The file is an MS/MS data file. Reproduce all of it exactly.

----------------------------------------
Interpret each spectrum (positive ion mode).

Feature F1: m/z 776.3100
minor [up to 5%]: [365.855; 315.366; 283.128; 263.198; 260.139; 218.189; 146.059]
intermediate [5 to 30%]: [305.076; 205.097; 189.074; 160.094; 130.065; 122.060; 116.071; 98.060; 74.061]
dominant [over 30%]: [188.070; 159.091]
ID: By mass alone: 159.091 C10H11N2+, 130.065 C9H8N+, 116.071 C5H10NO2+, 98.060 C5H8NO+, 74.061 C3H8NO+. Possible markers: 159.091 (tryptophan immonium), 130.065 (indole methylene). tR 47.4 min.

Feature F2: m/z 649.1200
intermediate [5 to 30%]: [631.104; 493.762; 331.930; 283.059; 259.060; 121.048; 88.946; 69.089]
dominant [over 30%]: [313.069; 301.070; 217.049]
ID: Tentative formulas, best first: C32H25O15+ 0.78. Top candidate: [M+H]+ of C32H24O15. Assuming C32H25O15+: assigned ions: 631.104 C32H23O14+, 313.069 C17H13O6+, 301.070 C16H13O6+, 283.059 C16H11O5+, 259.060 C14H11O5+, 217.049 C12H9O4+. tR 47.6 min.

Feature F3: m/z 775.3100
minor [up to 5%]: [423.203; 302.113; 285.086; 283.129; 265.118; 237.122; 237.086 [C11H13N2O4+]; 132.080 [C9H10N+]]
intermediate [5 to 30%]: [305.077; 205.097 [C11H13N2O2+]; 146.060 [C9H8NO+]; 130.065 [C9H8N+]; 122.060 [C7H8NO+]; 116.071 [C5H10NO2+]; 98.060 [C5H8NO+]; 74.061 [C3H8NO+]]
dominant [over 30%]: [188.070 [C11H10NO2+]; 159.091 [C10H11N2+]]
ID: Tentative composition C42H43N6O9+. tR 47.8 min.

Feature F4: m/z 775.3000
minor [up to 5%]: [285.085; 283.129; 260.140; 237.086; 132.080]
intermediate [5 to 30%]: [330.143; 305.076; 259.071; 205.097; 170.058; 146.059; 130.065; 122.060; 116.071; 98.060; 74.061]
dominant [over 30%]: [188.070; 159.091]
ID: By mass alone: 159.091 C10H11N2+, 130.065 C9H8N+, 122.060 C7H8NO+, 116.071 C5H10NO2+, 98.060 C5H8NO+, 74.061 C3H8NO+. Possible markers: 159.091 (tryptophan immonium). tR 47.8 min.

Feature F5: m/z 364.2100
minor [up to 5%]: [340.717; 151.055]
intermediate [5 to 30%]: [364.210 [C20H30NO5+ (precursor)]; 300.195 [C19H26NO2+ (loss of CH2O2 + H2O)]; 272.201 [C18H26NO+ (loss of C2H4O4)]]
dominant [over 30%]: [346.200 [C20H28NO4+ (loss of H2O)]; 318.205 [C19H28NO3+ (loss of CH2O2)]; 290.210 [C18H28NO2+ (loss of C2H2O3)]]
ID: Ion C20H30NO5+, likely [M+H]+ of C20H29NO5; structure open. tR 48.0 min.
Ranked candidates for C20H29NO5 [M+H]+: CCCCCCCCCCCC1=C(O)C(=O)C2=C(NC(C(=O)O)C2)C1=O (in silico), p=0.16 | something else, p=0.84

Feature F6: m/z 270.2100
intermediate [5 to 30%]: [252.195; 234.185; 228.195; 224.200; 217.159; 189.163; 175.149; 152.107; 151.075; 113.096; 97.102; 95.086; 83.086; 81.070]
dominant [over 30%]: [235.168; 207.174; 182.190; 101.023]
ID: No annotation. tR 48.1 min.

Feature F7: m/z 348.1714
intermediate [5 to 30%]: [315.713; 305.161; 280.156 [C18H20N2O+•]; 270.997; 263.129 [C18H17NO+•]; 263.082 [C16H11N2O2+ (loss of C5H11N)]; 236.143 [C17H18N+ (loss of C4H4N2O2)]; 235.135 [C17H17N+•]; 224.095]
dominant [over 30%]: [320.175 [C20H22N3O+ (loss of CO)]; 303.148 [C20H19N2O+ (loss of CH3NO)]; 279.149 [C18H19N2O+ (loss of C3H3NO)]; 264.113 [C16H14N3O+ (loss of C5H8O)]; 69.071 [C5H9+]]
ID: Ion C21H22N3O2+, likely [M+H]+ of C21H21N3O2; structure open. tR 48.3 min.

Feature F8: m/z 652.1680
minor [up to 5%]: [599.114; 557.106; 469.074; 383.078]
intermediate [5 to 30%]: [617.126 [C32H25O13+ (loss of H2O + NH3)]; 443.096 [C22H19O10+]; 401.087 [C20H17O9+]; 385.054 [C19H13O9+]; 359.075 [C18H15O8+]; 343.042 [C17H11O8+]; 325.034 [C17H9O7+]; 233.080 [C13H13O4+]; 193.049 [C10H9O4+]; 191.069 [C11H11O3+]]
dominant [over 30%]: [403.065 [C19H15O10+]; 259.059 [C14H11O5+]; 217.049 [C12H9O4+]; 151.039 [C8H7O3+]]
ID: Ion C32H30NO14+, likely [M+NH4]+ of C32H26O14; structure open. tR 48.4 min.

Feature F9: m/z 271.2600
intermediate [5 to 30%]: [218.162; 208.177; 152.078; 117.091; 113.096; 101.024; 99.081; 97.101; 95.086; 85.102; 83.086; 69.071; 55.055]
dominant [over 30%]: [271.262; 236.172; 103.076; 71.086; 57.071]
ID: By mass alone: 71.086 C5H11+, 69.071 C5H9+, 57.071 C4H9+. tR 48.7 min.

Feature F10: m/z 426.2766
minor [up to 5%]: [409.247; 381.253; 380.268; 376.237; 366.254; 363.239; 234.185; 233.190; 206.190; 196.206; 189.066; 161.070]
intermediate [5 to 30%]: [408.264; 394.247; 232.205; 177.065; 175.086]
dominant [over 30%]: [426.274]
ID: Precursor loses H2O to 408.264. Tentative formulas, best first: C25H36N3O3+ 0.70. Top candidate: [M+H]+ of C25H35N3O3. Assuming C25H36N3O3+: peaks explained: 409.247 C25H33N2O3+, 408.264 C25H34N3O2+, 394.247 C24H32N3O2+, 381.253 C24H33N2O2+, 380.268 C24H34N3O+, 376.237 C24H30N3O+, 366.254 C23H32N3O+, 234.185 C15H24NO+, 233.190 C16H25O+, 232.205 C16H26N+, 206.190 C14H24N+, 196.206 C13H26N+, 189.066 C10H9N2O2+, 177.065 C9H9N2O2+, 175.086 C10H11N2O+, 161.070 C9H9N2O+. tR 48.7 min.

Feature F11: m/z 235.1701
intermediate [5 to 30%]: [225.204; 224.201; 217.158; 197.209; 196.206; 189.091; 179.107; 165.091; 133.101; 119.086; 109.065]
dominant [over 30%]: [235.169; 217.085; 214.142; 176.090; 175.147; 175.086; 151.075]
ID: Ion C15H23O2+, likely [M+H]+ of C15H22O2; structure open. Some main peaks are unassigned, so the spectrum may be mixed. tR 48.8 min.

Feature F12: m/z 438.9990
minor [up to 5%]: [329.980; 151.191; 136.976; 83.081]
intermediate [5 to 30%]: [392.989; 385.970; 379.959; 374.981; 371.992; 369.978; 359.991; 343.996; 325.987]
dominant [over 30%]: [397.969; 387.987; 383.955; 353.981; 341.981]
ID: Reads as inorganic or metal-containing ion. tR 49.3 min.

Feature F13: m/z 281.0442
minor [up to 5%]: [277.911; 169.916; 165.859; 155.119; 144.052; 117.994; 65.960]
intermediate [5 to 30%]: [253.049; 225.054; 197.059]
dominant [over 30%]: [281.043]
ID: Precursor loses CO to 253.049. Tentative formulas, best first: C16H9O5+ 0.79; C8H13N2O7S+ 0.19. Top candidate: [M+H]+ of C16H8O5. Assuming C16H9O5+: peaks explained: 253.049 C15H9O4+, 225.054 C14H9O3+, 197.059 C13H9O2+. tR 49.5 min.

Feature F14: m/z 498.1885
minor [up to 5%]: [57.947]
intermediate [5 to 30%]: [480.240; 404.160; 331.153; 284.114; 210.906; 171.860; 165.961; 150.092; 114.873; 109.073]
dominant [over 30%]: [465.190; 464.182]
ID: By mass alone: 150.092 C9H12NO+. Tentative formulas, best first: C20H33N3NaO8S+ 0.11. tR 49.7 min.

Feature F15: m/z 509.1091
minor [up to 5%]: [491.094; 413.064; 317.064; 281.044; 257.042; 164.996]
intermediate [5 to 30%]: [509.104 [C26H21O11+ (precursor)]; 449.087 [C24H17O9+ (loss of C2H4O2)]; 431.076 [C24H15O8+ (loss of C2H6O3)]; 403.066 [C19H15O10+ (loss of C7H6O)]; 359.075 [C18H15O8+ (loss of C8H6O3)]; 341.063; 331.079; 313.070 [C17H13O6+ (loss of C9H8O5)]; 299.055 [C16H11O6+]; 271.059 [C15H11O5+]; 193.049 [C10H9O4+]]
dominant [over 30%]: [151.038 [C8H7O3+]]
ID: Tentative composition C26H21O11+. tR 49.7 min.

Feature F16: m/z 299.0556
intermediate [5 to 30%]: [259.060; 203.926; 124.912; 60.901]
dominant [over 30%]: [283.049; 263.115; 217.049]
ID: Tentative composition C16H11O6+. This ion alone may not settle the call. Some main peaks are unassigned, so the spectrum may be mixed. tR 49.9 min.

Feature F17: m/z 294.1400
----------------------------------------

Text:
Interpret each spectrum (positive ion mode).

Feature F1: m/z 776.3100
minor [up to 5%]: [365.855; 315.366; 283.128; 263.198; 260.139; 218.189; 146.059]
intermediate [5 to 30%]: [305.076; 205.097; 189.074; 160.094; 130.065; 122.060; 116.071; 98.060; 74.061]
dominant [over 30%]: [188.070; 159.091]
ID: By mass alone: 159.091 C10H11N2+, 130.065 C9H8N+, 116.071 C5H10NO2+, 98.060 C5H8NO+, 74.061 C3H8NO+. Possible markers: 159.091 (tryptophan immonium), 130.065 (indole methylene). tR 47.4 min.

Feature F2: m/z 649.1200
intermediate [5 to 30%]: [631.104; 493.762; 331.930; 283.059; 259.060; 121.048; 88.946; 69.089]
dominant [over 30%]: [313.069; 301.070; 217.049]
ID: Tentative formulas, best first: C32H25O15+ 0.78. Top candidate: [M+H]+ of C32H24O15. Assuming C32H25O15+: assigned ions: 631.104 C32H23O14+, 313.069 C17H13O6+, 301.070 C16H13O6+, 283.059 C16H11O5+, 259.060 C14H11O5+, 217.049 C12H9O4+. tR 47.6 min.

Feature F3: m/z 775.3100
minor [up to 5%]: [423.203; 302.113; 285.086; 283.129; 265.118; 237.122; 237.086 [C11H13N2O4+]; 132.080 [C9H10N+]]
intermediate [5 to 30%]: [305.077; 205.097 [C11H13N2O2+]; 146.060 [C9H8NO+]; 130.065 [C9H8N+]; 122.060 [C7H8NO+]; 116.071 [C5H10NO2+]; 98.060 [C5H8NO+]; 74.061 [C3H8NO+]]
dominant [over 30%]: [188.070 [C11H10NO2+]; 159.091 [C10H11N2+]]
ID: Tentative composition C42H43N6O9+. tR 47.8 min.

Feature F4: m/z 775.3000
minor [up to 5%]: [285.085; 283.129; 260.140; 237.086; 132.080]
intermediate [5 to 30%]: [330.143; 305.076; 259.071; 205.097; 170.058; 146.059; 130.065; 122.060; 116.071; 98.060; 74.061]
dominant [over 30%]: [188.070; 159.091]
ID: By mass alone: 159.091 C10H11N2+, 130.065 C9H8N+, 122.060 C7H8NO+, 116.071 C5H10NO2+, 98.060 C5H8NO+, 74.061 C3H8NO+. Possible markers: 159.091 (tryptophan immonium). tR 47.8 min.

Feature F5: m/z 364.2100
minor [up to 5%]: [340.717; 151.055]
intermediate [5 to 30%]: [364.210 [C20H30NO5+ (precursor)]; 300.195 [C19H26NO2+ (loss of CH2O2 + H2O)]; 272.201 [C18H26NO+ (loss of C2H4O4)]]
dominant [over 30%]: [346.200 [C20H28NO4+ (loss of H2O)]; 318.205 [C19H28NO3+ (loss of CH2O2)]; 290.210 [C18H28NO2+ (loss of C2H2O3)]]
ID: Ion C20H30NO5+, likely [M+H]+ of C20H29NO5; structure open. tR 48.0 min.
Ranked candidates for C20H29NO5 [M+H]+: CCCCCCCCCCCC1=C(O)C(=O)C2=C(NC(C(=O)O)C2)C1=O (in silico), p=0.16 | something else, p=0.84

Feature F6: m/z 270.2100
intermediate [5 to 30%]: [252.195; 234.185; 228.195; 224.200; 217.159; 189.163; 175.149; 152.107; 151.075; 113.096; 97.102; 95.086; 83.086; 81.070]
dominant [over 30%]: [235.168; 207.174; 182.190; 101.023]
ID: No annotation. tR 48.1 min.

Feature F7: m/z 348.1714
intermediate [5 to 30%]: [315.713; 305.161; 280.156 [C18H20N2O+•]; 270.997; 263.129 [C18H17NO+•]; 263.082 [C16H11N2O2+ (loss of C5H11N)]; 236.143 [C17H18N+ (loss of C4H4N2O2)]; 235.135 [C17H17N+•]; 224.095]
dominant [over 30%]: [320.175 [C20H22N3O+ (loss of CO)]; 303.148 [C20H19N2O+ (loss of CH3NO)]; 279.149 [C18H19N2O+ (loss of C3H3NO)]; 264.113 [C16H14N3O+ (loss of C5H8O)]; 69.071 [C5H9+]]
ID: Ion C21H22N3O2+, likely [M+H]+ of C21H21N3O2; structure open. tR 48.3 min.

Feature F8: m/z 652.1680
minor [up to 5%]: [599.114; 557.106; 469.074; 383.078]
intermediate [5 to 30%]: [617.126 [C32H25O13+ (loss of H2O + NH3)]; 443.096 [C22H19O10+]; 401.087 [C20H17O9+]; 385.054 [C19H13O9+]; 359.075 [C18H15O8+]; 343.042 [C17H11O8+]; 325.034 [C17H9O7+]; 233.080 [C13H13O4+]; 193.049 [C10H9O4+]; 191.069 [C11H11O3+]]
dominant [over 30%]: [403.065 [C19H15O10+]; 259.059 [C14H11O5+]; 217.049 [C12H9O4+]; 151.039 [C8H7O3+]]
ID: Ion C32H30NO14+, likely [M+NH4]+ of C32H26O14; structure open. tR 48.4 min.

Feature F9: m/z 271.2600
intermediate [5 to 30%]: [218.162; 208.177; 152.078; 117.091; 113.096; 101.024; 99.081; 97.101; 95.086; 85.102; 83.086; 69.071; 55.055]
dominant [over 30%]: [271.262; 236.172; 103.076; 71.086; 57.071]
ID: By mass alone: 71.086 C5H11+, 69.071 C5H9+, 57.071 C4H9+. tR 48.7 min.

Feature F10: m/z 426.2766
minor [up to 5%]: [409.247; 381.253; 380.268; 376.237; 366.254; 363.239; 234.185; 233.190; 206.190; 196.206; 189.066; 161.070]
intermediate [5 to 30%]: [408.264; 394.247; 232.205; 177.065; 175.086]
dominant [over 30%]: [426.274]
ID: Precursor loses H2O to 408.264. Tentative formulas, best first: C25H36N3O3+ 0.70. Top candidate: [M+H]+ of C25H35N3O3. Assuming C25H36N3O3+: peaks explained: 409.247 C25H33N2O3+, 408.264 C25H34N3O2+, 394.247 C24H32N3O2+, 381.253 C24H33N2O2+, 380.268 C24H34N3O+, 376.237 C24H30N3O+, 366.254 C23H32N3O+, 234.185 C15H24NO+, 233.190 C16H25O+, 232.205 C16H26N+, 206.190 C14H24N+, 196.206 C13H26N+, 189.066 C10H9N2O2+, 177.065 C9H9N2O2+, 175.086 C10H11N2O+, 161.070 C9H9N2O+. tR 48.7 min.

Feature F11: m/z 235.1701
intermediate [5 to 30%]: [225.204; 224.201; 217.158; 197.209; 196.206; 189.091; 179.107; 165.091; 133.101; 119.086; 109.065]
dominant [over 30%]: [235.169; 217.085; 214.142; 176.090; 175.147; 175.086; 151.075]
ID: Ion C15H23O2+, likely [M+H]+ of C15H22O2; structure open. Some main peaks are unassigned, so the spectrum may be mixed. tR 48.8 min.

Feature F12: m/z 438.9990
minor [up to 5%]: [329.980; 151.191; 136.976; 83.081]
intermediate [5 to 30%]: [392.989; 385.970; 379.959; 374.981; 371.992; 369.978; 359.991; 343.996; 325.987]
dominant [over 30%]: [397.969; 387.987; 383.955; 353.981; 341.981]
ID: Reads as inorganic or metal-containing ion. tR 49.3 min.

Feature F13: m/z 281.0442
minor [up to 5%]: [277.911; 169.916; 165.859; 155.119; 144.052; 117.994; 65.960]
intermediate [5 to 30%]: [253.049; 225.054; 197.059]
dominant [over 30%]: [281.043]
ID: Precursor loses CO to 253.049. Tentative formulas, best first: C16H9O5+ 0.79; C8H13N2O7S+ 0.19. Top candidate: [M+H]+ of C16H8O5. Assuming C16H9O5+: peaks explained: 253.049 C15H9O4+, 225.054 C14H9O3+, 197.059 C13H9O2+. tR 49.5 min.

Feature F14: m/z 498.1885
minor [up to 5%]: [57.947]
intermediate [5 to 30%]: [480.240; 404.160; 331.153; 284.114; 210.906; 171.860; 165.961; 150.092; 114.873; 109.073]
dominant [over 30%]: [465.190; 464.182]
ID: By mass alone: 150.092 C9H12NO+. Tentative formulas, best first: C20H33N3NaO8S+ 0.11. tR 49.7 min.

Feature F15: m/z 509.1091
minor [up to 5%]: [491.094; 413.064; 317.064; 281.044; 257.042; 164.996]
intermediate [5 to 30%]: [509.104 [C26H21O11+ (precursor)]; 449.087 [C24H17O9+ (loss of C2H4O2)]; 431.076 [C24H15O8+ (loss of C2H6O3)]; 403.066 [C19H15O10+ (loss of C7H6O)]; 359.075 [C18H15O8+ (loss of C8H6O3)]; 341.063; 331.079; 313.070 [C17H13O6+ (loss of C9H8O5)]; 299.055 [C16H11O6+]; 271.059 [C15H11O5+]; 193.049 [C10H9O4+]]
dominant [over 30%]: [151.038 [C8H7O3+]]
ID: Tentative composition C26H21O11+. tR 49.7 min.

Feature F16: m/z 299.0556
intermediate [5 to 30%]: [259.060; 203.926; 124.912; 60.901]
dominant [over 30%]: [283.049; 263.115; 217.049]
ID: Tentative composition C16H11O6+. This ion alone may not settle the call. Some main peaks are unassigned, so the spectrum may be mixed. tR 49.9 min.

Feature F17: m/z 294.1400